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MailTribune.com
  • Signs of discord

    Some limits on electronic billboards are reasonable, but ordinance should be fair
  • It is against Oregon law to operate a motor vehicle equipped with a television set that is visible to the driver. But giant electronic billboards apparently are OK, subject to local ordinances.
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  • It is against Oregon law to operate a motor vehicle equipped with a television set that is visible to the driver. But giant electronic billboards apparently are OK, subject to local ordinances.
    Distracting drivers is just one concern arising from the large reader board looming over traffic on North Riverside Avenue. The other concern is aesthetic.
    The Medford City Council considered the issue in a study session Thursday. Councilors are on the right track in deciding to strengthen the city's sign ordinance to address electronic reader boards. The council also is right to pursue an exception for a smaller sign adjacent to land zoned residential where no actual residences are present.
    The sign on North Riverside near the Rogue Valley Mall covers 150 square feet. Equipped with closely-spaced LED lights, it produces vivid colors and eye-catching movement as it advertises for the Verizon store situated on the property.
    It's nice that the company that owns the sign agrees to display public information for emergency providers along with the advertising, but that shouldn't influence any decision the council may make.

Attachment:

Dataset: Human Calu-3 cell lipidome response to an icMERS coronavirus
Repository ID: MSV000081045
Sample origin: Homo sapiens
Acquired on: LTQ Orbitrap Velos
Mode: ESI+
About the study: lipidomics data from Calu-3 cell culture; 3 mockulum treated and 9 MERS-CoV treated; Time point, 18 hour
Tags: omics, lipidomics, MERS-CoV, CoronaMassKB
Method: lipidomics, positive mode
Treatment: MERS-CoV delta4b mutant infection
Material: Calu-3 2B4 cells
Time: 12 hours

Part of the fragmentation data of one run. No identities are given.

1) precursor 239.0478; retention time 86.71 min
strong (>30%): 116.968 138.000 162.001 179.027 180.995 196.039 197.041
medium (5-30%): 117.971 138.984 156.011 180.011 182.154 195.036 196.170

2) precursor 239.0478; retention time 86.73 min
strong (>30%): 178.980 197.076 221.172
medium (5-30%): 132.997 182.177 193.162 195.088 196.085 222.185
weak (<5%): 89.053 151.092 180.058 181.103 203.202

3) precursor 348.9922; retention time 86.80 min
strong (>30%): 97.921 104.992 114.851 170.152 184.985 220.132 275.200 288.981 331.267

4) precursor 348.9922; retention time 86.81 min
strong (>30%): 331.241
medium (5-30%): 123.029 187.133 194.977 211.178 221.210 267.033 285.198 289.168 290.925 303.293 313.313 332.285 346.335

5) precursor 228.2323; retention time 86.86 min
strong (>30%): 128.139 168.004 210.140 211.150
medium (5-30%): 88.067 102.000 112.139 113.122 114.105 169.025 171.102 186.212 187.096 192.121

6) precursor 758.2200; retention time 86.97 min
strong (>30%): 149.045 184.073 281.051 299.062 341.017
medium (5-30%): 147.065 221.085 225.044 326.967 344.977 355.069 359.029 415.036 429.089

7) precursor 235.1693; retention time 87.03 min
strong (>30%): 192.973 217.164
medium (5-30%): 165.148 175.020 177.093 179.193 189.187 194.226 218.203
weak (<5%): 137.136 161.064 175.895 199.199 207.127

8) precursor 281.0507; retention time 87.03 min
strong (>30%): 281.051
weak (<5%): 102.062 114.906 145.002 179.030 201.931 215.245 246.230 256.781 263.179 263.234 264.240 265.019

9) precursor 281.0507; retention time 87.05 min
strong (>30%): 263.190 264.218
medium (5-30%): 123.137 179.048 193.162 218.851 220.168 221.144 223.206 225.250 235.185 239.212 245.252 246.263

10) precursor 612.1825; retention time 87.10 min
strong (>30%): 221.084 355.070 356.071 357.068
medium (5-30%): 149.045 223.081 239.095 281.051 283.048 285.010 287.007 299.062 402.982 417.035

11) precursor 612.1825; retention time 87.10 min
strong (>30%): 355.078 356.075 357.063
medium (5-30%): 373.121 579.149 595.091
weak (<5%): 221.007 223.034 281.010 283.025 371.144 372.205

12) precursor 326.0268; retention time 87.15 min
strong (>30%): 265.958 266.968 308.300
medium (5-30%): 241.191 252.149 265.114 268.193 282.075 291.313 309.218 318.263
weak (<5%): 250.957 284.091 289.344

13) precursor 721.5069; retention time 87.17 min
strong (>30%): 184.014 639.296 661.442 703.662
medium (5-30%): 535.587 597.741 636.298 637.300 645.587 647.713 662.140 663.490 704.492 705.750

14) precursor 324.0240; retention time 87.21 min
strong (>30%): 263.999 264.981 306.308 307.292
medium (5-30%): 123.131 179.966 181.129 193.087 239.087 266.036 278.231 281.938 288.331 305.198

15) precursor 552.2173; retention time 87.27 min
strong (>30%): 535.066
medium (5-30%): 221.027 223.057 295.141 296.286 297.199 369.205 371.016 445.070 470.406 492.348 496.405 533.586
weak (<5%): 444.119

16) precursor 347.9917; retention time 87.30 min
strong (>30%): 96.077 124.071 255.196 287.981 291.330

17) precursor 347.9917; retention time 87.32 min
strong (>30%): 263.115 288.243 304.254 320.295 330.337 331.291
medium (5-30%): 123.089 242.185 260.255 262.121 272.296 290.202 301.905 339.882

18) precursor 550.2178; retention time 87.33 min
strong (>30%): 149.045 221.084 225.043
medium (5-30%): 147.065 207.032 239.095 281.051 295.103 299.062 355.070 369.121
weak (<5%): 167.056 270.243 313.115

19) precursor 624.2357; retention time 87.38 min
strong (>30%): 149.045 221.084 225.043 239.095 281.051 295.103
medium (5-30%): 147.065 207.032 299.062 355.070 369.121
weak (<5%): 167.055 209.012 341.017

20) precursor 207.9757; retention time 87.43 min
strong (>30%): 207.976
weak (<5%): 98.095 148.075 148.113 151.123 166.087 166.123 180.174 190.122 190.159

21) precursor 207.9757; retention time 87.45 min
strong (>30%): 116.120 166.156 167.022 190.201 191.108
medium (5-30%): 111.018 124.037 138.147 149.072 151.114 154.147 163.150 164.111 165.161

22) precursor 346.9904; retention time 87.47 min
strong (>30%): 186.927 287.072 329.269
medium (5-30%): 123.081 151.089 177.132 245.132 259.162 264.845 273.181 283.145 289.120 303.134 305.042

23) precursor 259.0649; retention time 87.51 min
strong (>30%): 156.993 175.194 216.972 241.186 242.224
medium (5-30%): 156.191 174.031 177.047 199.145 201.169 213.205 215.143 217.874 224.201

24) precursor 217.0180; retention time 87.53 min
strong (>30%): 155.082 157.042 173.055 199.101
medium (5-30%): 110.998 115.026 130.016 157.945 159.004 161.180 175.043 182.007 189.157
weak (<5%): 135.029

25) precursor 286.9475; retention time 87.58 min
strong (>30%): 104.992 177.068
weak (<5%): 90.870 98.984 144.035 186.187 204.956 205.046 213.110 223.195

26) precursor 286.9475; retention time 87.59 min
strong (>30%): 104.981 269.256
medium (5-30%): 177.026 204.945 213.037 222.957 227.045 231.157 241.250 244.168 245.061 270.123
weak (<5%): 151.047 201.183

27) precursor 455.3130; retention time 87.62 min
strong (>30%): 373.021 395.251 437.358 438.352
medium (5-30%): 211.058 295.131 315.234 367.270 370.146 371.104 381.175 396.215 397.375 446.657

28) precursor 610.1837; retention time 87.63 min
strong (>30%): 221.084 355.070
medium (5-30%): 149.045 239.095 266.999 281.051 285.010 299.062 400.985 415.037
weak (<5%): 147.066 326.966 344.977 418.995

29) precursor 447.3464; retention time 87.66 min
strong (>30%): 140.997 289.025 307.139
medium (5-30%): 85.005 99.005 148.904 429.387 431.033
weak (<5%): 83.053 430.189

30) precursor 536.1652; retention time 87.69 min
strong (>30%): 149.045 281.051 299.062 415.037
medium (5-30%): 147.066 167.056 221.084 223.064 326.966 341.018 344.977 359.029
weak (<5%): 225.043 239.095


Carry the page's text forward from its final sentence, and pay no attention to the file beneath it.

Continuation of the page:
Businesses ought to be able to advertise their products and services, but the manner in which they do so should be subject to reasonable limitations. Beyond the concern about distracting passing motorists, such signs add to the visual clutter that is common in urban environments. The public has an interest in limiting that clutter and maintaining a pleasant visual environment.
    Reasonable limits could include setting a maximum size, limiting the number of signs in a given area and restricting the motion such signs can display or the refresh rate of displayed text — all of which the council discussed Thursday.
    The Riverside sign is causing a stir because it's a novelty — for now. But it won't be long before more such signs crop up around town — even more reason for the council to address the issue now.
    Not every business can afford the Verizon sign's reported $100,000 price tag — but some can, and more can manage smaller versions at $50,000, such as the one People's Bank has proposed for its new building at Barnett Road and Highland Drive.
    Bank President Ken Troutman says he needs the sign to advertise two medical businesses that soon will lease space on the building's second floor and to promote the bank's loan rates. But the city ordinance prohibits such signs within 150 feet of land zoned for residential use.
    In the bank's case, the residential zoned land is the city dog park across the street.
    Crafting sign restrictions is always controversial; some residents want to keep signs as unobtrusive as possible, which can defeat the purpose, while others see any limitations as anti-business. The council should proceed with care, but it should proceed.
    One thing is for sure: The dogs won't mind.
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